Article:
The first step to finding a job in Japan is sending out your resume. It’s an incredibly important document that will form your first impression to a potential employer and can make or break your chances of getting through the screening process and on to the interview round. That’s why in this article, we’ll introduce tips on writing the kind of resume that catches a recruiter’s eyes! Be sure to not miss the advice from a CEO with years of experience in hiring foreign staff at the end of the article!
What You’ll Need to Write a Japanese Resume
1. Electronic or Paper Resume
In the past, writing a resume by hand was the norm, but nowadays, composing one on a computer and submitting it electronically is commonplace. Some companies may still prefer a handwritten document while others favor a digital one, so please tailor your resume to the company that you’re applying for.
If you’ll be writing your resume on a computer, download a proper template off the internet. In case a company requests a physical copy of the typed resume, make sure to print it out on high-quality or resume-grade paper.
If you’ll be writing your resume by hand, you can get the paper you’ll need at most stationery stores, convenience stores, or supermarkets. The papers come in both B5 and A4 sizes, but most companies typically work with A4 documents, so that is the size that we recommend. Some companies will also require candidates to use a specific format when filling out their resume, so make sure you read the application instructions carefully.
You can download computer resume templates directly from our site:
2. Proper Writing Implements
If you’ll be writing your resume by hand, use a black ballpoint pen or fountain pen. Do not use whiteout or correction tape. If you make a mistake, start over from the beginning.
Most Japanese companies require applicants to include a photo of themselves on their resumes. While it’s best to have your resume picture taken at a professional photo studio, it is also possible to take your own at special photo booths found in train stations or shopping complexes. Make sure to wear a suit for the picture.
The Correct Way to Write a Japanese Resume
If you’re writing your resume by hand, please make your handwriting as neat and tidy as possible. Use honorific Japanese forms like desu or –masu and Arabic numerals (1, 2, 3) throughout the document.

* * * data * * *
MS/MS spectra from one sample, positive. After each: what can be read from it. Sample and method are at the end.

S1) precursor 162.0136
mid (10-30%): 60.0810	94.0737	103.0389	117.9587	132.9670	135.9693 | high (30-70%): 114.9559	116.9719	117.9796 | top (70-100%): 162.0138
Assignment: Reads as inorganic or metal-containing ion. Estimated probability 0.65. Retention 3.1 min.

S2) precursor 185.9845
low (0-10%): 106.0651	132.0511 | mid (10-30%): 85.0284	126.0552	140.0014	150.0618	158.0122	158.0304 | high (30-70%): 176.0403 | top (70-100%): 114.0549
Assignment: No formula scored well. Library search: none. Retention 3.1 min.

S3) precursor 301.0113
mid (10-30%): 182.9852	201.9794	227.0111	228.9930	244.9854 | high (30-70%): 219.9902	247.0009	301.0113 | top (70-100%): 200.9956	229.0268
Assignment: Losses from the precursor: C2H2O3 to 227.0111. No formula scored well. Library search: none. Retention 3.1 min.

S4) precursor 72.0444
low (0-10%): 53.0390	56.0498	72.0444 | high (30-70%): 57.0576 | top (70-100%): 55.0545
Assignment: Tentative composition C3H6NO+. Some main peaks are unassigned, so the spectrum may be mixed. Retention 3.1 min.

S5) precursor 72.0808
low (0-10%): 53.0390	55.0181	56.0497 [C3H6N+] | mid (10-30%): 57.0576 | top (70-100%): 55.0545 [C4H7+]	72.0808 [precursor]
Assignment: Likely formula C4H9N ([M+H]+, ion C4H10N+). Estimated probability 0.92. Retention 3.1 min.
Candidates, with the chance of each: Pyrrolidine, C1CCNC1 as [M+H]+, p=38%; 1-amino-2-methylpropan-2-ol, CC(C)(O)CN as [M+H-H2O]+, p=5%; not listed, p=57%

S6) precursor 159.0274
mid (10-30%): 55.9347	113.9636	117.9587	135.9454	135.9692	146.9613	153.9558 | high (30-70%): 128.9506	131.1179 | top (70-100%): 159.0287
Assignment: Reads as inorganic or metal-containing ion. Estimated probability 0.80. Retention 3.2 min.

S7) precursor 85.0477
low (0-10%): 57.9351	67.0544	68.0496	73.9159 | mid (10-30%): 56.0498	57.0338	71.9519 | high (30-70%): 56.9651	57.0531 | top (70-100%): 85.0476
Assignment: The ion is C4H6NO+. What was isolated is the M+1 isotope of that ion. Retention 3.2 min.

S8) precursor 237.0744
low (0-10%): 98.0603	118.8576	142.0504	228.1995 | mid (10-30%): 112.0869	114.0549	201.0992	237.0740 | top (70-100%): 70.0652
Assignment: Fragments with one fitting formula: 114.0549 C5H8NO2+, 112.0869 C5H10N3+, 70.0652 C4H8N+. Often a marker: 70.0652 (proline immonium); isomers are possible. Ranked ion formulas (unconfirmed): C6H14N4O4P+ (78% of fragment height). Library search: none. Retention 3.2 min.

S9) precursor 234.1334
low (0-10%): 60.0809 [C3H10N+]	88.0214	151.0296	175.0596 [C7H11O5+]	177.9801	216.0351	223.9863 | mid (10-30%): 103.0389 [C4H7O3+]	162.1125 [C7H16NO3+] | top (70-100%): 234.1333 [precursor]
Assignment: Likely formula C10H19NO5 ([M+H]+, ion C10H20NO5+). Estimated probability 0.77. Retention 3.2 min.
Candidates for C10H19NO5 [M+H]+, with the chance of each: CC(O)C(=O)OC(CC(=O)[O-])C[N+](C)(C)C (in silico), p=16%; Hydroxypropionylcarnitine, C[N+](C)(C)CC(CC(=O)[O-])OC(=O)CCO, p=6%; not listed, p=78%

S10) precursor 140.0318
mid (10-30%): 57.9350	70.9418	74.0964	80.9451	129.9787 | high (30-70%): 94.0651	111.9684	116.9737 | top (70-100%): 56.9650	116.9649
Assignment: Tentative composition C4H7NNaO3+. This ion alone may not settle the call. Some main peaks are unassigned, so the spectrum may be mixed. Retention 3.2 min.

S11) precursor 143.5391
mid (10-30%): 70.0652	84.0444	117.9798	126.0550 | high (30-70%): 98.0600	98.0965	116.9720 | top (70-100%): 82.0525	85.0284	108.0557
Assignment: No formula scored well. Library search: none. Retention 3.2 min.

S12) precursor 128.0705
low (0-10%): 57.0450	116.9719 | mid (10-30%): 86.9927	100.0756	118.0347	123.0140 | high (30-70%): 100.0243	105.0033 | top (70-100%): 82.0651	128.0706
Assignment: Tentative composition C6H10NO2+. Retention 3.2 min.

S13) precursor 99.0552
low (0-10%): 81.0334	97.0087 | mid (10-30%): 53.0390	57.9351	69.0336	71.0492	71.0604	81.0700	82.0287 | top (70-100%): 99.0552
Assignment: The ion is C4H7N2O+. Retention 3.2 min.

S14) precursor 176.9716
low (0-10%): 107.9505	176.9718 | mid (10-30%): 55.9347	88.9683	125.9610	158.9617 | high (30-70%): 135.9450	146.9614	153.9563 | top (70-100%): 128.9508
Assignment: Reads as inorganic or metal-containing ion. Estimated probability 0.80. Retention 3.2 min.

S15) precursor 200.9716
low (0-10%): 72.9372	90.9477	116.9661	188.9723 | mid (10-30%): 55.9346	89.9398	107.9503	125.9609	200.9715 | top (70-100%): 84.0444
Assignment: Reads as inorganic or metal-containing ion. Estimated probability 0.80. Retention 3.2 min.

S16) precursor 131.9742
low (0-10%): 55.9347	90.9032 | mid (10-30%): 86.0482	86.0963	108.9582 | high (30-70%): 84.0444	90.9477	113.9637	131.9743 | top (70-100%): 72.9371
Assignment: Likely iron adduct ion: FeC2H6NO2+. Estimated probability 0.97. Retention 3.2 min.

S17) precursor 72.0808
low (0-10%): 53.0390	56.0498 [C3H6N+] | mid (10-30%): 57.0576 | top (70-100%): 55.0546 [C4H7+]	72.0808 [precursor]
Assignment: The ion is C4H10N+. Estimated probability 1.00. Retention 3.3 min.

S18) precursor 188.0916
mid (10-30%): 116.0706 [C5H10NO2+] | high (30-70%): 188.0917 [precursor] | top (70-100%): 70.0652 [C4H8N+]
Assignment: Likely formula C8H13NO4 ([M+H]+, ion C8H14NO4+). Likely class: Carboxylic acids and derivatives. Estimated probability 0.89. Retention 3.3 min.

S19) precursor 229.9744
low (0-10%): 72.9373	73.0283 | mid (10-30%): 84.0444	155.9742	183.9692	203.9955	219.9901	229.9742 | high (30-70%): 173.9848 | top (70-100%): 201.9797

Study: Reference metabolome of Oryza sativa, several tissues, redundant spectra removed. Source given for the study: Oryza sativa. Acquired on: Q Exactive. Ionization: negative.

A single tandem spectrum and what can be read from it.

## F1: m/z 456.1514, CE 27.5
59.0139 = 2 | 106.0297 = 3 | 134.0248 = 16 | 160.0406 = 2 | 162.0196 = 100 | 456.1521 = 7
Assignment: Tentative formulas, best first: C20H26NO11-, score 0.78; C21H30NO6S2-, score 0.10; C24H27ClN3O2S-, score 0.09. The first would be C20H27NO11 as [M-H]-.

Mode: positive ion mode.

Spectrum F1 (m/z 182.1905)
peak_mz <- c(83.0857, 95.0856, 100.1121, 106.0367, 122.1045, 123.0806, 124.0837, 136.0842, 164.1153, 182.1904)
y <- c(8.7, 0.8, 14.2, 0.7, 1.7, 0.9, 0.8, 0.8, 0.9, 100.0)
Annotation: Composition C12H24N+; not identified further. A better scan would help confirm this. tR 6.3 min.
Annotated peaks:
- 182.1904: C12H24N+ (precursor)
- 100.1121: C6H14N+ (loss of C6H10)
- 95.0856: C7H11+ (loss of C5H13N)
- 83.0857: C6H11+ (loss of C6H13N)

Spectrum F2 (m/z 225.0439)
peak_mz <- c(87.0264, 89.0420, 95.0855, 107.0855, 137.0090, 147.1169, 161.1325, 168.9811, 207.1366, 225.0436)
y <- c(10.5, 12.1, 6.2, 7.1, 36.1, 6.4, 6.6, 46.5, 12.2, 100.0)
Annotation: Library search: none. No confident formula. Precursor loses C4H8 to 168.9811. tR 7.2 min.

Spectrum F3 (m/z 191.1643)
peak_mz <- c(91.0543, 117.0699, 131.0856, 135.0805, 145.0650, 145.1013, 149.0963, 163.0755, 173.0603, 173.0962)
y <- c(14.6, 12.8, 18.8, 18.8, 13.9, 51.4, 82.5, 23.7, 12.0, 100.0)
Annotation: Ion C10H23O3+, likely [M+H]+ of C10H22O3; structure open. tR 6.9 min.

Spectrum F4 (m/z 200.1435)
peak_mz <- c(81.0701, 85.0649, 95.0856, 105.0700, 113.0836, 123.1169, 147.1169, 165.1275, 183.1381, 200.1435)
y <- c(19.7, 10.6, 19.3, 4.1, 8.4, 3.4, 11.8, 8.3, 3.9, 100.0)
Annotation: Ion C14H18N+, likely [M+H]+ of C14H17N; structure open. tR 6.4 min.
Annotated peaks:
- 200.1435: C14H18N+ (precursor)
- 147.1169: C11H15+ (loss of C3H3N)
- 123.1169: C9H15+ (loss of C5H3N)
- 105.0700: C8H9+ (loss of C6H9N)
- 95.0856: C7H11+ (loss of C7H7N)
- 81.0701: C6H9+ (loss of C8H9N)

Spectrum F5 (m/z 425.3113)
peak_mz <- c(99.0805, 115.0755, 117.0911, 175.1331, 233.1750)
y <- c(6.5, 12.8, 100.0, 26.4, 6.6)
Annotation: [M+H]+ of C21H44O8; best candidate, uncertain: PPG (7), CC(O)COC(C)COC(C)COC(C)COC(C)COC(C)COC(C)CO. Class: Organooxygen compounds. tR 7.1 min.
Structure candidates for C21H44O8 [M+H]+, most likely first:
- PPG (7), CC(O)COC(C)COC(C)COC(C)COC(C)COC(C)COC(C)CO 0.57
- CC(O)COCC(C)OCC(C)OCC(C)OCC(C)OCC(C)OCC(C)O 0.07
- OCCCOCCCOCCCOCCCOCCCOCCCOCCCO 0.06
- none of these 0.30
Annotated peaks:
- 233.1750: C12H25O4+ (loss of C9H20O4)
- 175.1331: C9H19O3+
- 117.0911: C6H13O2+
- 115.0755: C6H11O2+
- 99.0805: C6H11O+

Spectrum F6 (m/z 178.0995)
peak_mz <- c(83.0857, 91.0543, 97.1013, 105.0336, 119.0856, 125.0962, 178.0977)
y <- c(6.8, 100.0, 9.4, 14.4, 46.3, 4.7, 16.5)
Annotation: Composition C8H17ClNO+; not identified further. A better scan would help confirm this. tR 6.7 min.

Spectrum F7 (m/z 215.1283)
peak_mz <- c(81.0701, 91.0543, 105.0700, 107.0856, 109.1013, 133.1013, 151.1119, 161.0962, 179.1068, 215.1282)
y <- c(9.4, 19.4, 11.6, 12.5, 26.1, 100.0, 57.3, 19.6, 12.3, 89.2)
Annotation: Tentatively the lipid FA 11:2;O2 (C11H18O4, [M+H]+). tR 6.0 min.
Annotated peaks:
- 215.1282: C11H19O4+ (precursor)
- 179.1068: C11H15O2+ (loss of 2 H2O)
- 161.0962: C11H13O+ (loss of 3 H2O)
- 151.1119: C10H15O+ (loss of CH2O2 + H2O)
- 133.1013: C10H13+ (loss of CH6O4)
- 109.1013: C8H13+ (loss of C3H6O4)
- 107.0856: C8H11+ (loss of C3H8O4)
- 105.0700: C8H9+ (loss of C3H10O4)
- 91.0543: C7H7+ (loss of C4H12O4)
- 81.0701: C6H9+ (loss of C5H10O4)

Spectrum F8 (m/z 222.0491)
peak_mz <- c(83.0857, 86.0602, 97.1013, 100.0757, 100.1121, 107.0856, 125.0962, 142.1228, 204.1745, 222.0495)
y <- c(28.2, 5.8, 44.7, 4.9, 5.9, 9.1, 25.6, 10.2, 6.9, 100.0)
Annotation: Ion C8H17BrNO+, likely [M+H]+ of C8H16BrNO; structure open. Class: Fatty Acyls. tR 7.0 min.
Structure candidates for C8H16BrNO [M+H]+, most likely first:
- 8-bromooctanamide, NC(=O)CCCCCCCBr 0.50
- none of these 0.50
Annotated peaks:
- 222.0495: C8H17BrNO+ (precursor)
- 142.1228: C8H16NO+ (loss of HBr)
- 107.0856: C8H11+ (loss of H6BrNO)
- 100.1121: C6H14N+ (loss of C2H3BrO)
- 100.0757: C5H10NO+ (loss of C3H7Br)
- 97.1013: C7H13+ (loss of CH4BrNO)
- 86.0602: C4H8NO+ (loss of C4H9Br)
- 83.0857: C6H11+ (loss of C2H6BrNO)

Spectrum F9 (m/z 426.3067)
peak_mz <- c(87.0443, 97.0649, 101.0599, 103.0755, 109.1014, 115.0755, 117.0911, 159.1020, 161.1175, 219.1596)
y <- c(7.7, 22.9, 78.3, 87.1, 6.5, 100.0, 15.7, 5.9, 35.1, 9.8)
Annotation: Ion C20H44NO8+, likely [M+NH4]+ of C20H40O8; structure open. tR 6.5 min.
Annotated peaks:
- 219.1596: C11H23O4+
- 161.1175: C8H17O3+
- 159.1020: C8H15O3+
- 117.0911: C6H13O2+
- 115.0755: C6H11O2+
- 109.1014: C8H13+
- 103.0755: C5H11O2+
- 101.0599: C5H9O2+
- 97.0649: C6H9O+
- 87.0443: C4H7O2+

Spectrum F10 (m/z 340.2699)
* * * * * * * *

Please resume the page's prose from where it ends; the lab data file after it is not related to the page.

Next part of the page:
We’ll now explain the correct way of filling out each section of a typical resume:
Do not write down the day that you wrote the resume. Instead, write down the date that you’ll be submitting the resume, bringing it to an interview, or putting it in the mail.
2. Full Name
Write your name in the Japanese order, with your last name first, followed by your first and middle name (if you have one). Leave a small space between each name. Your name is one of the first things that a recruiter will see, so try to write it as neatly as possible. If the “furigana” section above your name is written in hiragana (ふりがな), write the Japanese reading of your name in hiragana. If it’s written in katakana (フリガナ), use katakana.
Recruiters pay special attention to faces, so make sure you attach a bright and neat photo to the resume. If possible, a picture taken at a photo studio is recommended over one from a photo booth. Be sure you make yourself look presentable and give a nice smile so that you don’t appear too tense.
Photographs on Japanese resumes should be taken within the last 3 months. Also, in case the photograph accidentally falls off the document, write your name on the back so that it can be identified.
Note that many Japanese employers will still require a photograph even if you’re submitting an electronic resume, so make sure to acquire both physical and electronic copies of your photograph. Many photo booths allow you to download an electronic copy of the photos you take.
4. Address / Contact Information
Write down the address where you’re living right now, including the prefecture, the name of your building, and the number of your apartment, without abbreviating anything. When writing down the street address, do not use the hyphen-separated (1-2-3) format. Instead, use the traditional “1丁目2番地3号” format. Fill out the “Contact Information” (連絡先) section only if it’s different from your address.
5. Telephone Number
Write down a number where you can always be reached. If you have a landline and a cellphone, write down both numbers.
6. Email Address
Write down an address where you can always be reached. Pay special attention to this section, especially when writing down characters that can be easily mistaken for one another, like the letter “o” and the number “0.”
When filling out the Education/Professional Experience section, start with your education. First, write the kanji for “Academic Background” (学歴) in the middle of the first line, then list the schools you attended in chronological order below. It’s typical to start from junior high school. For each school, list the year and month that you began attending, the name of the school, and the kanji “入学” (entered school) on one line, followed on the next line by the year and month that you graduated, the name of the school again, and the kanji “卒業” (graduation). In the case that you couldn’t graduate for some reason, instead of “卒業,” write the kanji “中途退学” (left during a school term) followed by a short explanation on the next line.
If the name of your school is in English, it’s okay to translate general words like “middle school” or “university” into Japanese, but it’s also fine not to translate the name at all. For example, you could write “Harvard University” or “Harvard大学.” Either way is fine. However, do not abbreviate the schools’ names, and when listing your vocational school/university, be sure to specify your department, course of study, and major.
8. Professional Experience